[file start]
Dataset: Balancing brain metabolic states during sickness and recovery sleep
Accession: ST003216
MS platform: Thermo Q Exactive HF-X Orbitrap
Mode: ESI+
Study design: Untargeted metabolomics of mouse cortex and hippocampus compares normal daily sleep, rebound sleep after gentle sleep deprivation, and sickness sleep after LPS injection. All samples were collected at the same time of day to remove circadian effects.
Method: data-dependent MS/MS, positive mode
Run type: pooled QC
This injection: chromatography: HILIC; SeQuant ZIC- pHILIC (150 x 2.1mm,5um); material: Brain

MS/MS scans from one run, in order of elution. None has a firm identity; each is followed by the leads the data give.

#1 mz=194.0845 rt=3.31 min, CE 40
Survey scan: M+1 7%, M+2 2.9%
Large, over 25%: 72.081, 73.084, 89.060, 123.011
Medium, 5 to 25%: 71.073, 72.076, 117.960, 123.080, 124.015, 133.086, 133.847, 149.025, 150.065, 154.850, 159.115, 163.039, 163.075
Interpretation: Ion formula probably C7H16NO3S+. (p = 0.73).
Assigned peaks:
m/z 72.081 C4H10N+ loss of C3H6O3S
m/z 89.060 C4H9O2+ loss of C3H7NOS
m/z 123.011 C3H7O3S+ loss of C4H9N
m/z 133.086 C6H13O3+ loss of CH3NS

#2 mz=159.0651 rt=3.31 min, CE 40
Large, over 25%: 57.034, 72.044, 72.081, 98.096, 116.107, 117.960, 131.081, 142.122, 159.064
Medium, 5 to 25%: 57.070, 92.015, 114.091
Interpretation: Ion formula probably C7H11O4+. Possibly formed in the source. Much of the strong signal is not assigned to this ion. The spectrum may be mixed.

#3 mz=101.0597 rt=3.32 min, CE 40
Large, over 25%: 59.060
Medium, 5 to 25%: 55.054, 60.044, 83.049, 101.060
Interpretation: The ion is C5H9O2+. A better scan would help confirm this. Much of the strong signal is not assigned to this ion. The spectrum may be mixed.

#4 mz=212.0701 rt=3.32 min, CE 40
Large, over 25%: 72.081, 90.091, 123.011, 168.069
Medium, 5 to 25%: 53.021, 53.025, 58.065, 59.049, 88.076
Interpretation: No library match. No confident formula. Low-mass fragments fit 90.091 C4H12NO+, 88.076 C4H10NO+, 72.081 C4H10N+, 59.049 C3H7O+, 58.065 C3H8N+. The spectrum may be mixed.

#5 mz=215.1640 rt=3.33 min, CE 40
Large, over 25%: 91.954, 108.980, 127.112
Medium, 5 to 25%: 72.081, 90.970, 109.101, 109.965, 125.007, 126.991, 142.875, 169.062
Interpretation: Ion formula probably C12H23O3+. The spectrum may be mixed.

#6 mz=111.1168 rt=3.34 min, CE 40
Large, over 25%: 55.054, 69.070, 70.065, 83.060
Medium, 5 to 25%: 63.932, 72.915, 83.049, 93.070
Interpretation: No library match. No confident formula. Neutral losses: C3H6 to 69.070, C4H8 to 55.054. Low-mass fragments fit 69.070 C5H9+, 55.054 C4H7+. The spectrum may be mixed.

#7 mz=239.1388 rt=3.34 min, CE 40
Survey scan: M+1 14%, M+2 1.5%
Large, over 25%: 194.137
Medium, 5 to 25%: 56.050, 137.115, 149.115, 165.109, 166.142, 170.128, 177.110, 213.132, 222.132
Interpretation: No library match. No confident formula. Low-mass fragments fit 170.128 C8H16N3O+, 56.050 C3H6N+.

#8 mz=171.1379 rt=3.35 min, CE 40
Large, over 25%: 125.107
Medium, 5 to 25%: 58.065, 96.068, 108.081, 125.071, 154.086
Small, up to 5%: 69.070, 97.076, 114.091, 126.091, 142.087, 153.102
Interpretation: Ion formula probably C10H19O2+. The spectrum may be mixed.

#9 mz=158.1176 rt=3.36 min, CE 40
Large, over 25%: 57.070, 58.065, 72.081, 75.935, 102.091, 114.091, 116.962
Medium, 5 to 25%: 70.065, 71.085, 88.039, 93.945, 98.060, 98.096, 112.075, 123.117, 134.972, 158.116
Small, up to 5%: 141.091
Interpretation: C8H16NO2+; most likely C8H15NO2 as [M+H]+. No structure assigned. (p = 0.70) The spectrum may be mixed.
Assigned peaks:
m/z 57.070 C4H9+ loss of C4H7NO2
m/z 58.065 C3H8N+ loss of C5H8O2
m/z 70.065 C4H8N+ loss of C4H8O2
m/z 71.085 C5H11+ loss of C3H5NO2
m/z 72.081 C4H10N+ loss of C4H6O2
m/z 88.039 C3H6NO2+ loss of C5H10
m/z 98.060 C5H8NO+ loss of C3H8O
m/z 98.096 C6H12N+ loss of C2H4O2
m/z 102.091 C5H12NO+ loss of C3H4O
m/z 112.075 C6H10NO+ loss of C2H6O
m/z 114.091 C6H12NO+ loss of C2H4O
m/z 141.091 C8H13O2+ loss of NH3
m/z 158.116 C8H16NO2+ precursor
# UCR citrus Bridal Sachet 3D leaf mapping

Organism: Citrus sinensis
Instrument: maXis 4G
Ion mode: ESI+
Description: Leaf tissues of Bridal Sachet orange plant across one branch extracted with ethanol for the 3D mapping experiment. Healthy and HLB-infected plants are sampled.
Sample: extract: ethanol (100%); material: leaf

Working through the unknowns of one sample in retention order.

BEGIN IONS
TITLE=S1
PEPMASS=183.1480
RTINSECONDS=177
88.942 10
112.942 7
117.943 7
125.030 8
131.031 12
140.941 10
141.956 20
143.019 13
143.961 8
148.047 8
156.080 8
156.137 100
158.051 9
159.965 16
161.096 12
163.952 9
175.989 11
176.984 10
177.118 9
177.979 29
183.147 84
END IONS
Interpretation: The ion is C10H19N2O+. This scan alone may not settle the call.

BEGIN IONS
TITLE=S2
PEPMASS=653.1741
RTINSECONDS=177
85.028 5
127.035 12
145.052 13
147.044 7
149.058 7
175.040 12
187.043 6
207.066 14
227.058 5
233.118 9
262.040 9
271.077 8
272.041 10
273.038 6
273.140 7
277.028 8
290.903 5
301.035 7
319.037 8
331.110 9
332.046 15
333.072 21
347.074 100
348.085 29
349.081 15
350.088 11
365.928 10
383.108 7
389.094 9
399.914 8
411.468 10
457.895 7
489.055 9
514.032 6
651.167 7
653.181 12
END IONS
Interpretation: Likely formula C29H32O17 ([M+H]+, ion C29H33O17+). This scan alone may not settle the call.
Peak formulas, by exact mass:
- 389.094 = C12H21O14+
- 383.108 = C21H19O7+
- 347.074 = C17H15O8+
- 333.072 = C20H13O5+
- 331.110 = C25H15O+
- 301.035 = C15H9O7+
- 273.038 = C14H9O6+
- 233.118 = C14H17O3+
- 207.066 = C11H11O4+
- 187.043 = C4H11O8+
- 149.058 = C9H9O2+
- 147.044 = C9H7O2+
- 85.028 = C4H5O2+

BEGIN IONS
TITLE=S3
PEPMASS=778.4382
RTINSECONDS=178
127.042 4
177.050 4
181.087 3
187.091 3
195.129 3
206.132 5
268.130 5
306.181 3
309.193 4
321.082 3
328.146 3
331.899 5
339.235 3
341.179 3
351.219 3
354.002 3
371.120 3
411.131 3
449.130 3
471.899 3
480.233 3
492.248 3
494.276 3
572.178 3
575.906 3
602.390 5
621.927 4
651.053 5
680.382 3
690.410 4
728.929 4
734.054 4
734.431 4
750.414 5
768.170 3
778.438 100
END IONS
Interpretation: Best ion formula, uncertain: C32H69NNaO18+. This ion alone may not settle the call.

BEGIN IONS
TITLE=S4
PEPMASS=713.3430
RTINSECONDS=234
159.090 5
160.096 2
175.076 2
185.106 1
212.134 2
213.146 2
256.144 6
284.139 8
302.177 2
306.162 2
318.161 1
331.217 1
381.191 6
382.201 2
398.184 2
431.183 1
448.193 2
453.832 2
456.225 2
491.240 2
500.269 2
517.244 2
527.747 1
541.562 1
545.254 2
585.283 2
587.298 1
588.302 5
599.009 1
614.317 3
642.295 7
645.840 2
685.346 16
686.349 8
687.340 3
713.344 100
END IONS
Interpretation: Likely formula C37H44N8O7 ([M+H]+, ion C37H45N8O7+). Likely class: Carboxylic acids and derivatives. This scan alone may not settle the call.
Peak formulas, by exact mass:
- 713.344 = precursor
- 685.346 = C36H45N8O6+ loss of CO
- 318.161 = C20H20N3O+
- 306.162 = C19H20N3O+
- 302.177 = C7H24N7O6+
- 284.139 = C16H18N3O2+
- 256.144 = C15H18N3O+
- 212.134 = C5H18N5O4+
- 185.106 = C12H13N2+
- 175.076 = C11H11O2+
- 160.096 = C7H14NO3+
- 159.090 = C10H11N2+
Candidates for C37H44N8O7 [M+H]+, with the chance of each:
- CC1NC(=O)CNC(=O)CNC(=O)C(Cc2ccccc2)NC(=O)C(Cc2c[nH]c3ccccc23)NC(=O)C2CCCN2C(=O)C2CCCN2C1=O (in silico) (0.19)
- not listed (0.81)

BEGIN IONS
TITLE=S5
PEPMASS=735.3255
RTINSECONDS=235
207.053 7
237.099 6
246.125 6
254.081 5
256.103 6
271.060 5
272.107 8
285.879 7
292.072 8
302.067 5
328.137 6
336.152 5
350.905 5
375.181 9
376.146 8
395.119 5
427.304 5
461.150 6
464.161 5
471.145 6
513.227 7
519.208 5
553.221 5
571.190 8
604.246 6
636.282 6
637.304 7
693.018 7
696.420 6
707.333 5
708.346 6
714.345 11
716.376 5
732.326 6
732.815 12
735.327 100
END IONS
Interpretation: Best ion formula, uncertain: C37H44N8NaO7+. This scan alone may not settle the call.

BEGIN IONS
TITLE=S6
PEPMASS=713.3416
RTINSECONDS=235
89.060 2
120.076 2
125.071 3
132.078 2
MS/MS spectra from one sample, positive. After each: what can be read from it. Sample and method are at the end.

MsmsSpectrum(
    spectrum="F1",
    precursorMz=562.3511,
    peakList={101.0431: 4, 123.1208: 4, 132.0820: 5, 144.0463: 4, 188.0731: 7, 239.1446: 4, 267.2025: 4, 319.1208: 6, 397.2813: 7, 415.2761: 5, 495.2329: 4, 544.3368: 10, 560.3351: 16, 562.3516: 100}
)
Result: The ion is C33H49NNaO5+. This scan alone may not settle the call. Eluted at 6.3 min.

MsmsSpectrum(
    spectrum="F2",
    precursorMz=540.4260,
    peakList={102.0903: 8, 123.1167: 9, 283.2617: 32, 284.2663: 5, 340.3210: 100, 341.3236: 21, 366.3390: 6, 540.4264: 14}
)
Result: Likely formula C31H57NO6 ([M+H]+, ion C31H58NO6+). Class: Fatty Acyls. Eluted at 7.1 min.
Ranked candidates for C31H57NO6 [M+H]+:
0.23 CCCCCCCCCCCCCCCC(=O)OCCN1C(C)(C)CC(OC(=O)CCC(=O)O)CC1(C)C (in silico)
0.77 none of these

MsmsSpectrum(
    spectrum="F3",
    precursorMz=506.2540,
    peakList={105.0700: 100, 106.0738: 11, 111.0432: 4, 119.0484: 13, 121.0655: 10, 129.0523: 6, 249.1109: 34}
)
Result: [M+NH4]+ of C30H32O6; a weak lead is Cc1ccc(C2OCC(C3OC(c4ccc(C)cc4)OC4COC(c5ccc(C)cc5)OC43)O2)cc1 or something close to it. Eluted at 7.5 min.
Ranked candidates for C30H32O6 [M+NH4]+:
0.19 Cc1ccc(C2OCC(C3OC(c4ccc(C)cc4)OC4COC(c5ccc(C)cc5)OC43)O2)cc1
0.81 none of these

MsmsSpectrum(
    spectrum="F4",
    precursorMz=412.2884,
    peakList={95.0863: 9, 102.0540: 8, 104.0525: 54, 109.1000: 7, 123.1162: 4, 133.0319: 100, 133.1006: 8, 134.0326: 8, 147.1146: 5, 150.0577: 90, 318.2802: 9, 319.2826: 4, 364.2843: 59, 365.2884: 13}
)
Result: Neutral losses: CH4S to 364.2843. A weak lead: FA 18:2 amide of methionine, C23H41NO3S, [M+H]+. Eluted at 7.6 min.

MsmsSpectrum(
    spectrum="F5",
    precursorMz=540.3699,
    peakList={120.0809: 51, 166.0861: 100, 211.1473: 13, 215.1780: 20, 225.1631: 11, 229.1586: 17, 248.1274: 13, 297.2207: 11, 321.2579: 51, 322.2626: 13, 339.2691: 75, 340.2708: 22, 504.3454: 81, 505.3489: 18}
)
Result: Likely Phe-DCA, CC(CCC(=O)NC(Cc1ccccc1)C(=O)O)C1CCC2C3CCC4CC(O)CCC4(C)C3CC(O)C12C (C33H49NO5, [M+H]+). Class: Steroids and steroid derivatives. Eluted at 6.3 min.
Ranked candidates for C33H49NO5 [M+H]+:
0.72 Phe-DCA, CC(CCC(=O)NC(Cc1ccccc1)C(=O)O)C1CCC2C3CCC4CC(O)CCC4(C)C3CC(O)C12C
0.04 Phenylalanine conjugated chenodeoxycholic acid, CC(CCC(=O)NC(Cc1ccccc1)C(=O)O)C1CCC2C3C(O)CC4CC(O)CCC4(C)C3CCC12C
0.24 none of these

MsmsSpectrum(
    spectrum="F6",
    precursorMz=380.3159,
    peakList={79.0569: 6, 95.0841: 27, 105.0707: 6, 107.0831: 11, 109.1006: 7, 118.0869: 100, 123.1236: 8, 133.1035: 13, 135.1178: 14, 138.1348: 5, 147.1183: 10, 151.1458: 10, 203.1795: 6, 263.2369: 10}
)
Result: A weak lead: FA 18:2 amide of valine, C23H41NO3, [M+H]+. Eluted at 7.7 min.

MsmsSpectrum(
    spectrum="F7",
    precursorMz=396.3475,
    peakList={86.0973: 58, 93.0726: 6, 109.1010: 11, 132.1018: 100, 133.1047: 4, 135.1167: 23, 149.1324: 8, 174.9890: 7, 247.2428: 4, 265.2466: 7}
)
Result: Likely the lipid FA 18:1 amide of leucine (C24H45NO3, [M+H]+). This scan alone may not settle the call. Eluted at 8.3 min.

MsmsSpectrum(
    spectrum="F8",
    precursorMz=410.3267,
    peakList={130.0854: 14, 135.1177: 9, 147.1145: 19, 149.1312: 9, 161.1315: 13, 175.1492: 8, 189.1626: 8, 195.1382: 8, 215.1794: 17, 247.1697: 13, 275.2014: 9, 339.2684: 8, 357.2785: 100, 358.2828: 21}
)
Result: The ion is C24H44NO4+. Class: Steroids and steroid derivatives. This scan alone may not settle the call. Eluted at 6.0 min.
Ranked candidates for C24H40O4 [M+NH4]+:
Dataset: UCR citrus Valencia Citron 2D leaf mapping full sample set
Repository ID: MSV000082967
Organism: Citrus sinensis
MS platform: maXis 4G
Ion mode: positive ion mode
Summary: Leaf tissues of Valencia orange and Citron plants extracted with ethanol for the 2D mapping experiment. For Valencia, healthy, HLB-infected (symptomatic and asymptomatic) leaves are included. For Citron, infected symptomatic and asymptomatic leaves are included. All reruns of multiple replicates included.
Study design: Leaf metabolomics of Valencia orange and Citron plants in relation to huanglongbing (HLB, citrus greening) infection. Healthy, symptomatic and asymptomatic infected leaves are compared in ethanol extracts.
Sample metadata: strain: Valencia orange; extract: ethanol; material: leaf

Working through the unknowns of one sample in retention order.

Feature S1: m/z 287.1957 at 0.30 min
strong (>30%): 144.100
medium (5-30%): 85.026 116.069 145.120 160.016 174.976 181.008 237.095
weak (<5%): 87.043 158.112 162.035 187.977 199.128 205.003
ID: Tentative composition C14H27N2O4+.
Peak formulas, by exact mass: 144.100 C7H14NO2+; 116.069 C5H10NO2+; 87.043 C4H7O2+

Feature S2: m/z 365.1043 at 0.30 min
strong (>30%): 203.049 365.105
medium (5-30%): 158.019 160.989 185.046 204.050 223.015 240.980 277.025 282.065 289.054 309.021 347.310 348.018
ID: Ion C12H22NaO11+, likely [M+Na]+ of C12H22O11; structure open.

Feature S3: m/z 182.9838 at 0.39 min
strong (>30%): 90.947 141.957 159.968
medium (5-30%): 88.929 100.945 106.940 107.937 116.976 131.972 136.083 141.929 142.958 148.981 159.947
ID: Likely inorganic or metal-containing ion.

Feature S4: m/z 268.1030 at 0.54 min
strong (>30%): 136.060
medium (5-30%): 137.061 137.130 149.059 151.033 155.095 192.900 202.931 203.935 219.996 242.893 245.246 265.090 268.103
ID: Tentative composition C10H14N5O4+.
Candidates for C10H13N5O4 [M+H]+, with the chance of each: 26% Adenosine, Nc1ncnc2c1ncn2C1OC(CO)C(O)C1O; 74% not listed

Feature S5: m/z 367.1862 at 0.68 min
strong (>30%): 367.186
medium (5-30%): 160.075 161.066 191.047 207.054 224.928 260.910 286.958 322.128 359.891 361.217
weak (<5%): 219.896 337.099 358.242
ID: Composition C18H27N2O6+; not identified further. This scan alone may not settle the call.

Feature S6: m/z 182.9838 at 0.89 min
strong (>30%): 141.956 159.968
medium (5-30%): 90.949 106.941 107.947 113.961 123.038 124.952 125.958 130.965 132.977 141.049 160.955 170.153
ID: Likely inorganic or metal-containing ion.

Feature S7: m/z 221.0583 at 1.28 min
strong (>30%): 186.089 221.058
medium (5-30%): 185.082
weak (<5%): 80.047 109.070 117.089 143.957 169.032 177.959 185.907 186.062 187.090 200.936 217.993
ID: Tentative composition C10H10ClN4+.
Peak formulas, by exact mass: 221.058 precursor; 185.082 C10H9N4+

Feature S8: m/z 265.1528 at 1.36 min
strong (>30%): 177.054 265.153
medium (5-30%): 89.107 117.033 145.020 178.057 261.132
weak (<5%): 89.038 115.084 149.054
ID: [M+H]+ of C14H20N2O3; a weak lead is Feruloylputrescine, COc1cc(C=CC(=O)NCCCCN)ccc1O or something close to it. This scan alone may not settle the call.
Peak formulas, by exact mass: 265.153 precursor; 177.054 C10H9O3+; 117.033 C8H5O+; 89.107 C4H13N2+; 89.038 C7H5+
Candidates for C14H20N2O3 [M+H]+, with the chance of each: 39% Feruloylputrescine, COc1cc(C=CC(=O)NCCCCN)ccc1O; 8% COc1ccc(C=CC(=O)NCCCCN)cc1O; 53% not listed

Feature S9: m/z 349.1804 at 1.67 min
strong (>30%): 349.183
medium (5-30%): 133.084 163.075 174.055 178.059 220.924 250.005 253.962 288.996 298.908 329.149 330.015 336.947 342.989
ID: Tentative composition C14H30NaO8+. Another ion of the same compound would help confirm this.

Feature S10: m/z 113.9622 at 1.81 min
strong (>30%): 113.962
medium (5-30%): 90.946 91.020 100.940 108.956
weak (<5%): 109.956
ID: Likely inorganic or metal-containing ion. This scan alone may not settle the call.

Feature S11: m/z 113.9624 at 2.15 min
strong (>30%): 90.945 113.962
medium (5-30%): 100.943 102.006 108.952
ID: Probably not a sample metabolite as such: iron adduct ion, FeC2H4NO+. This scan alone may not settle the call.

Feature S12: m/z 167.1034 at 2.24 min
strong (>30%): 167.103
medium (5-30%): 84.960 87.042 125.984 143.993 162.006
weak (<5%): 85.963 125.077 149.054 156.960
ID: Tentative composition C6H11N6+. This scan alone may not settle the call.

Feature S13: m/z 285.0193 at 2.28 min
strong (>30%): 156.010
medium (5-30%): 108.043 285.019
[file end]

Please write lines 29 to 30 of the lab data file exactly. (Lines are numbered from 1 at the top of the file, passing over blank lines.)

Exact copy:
Large, over 25%: 72.081, 90.091, 123.011, 168.069
Medium, 5 to 25%: 53.021, 53.025, 58.065, 59.049, 88.076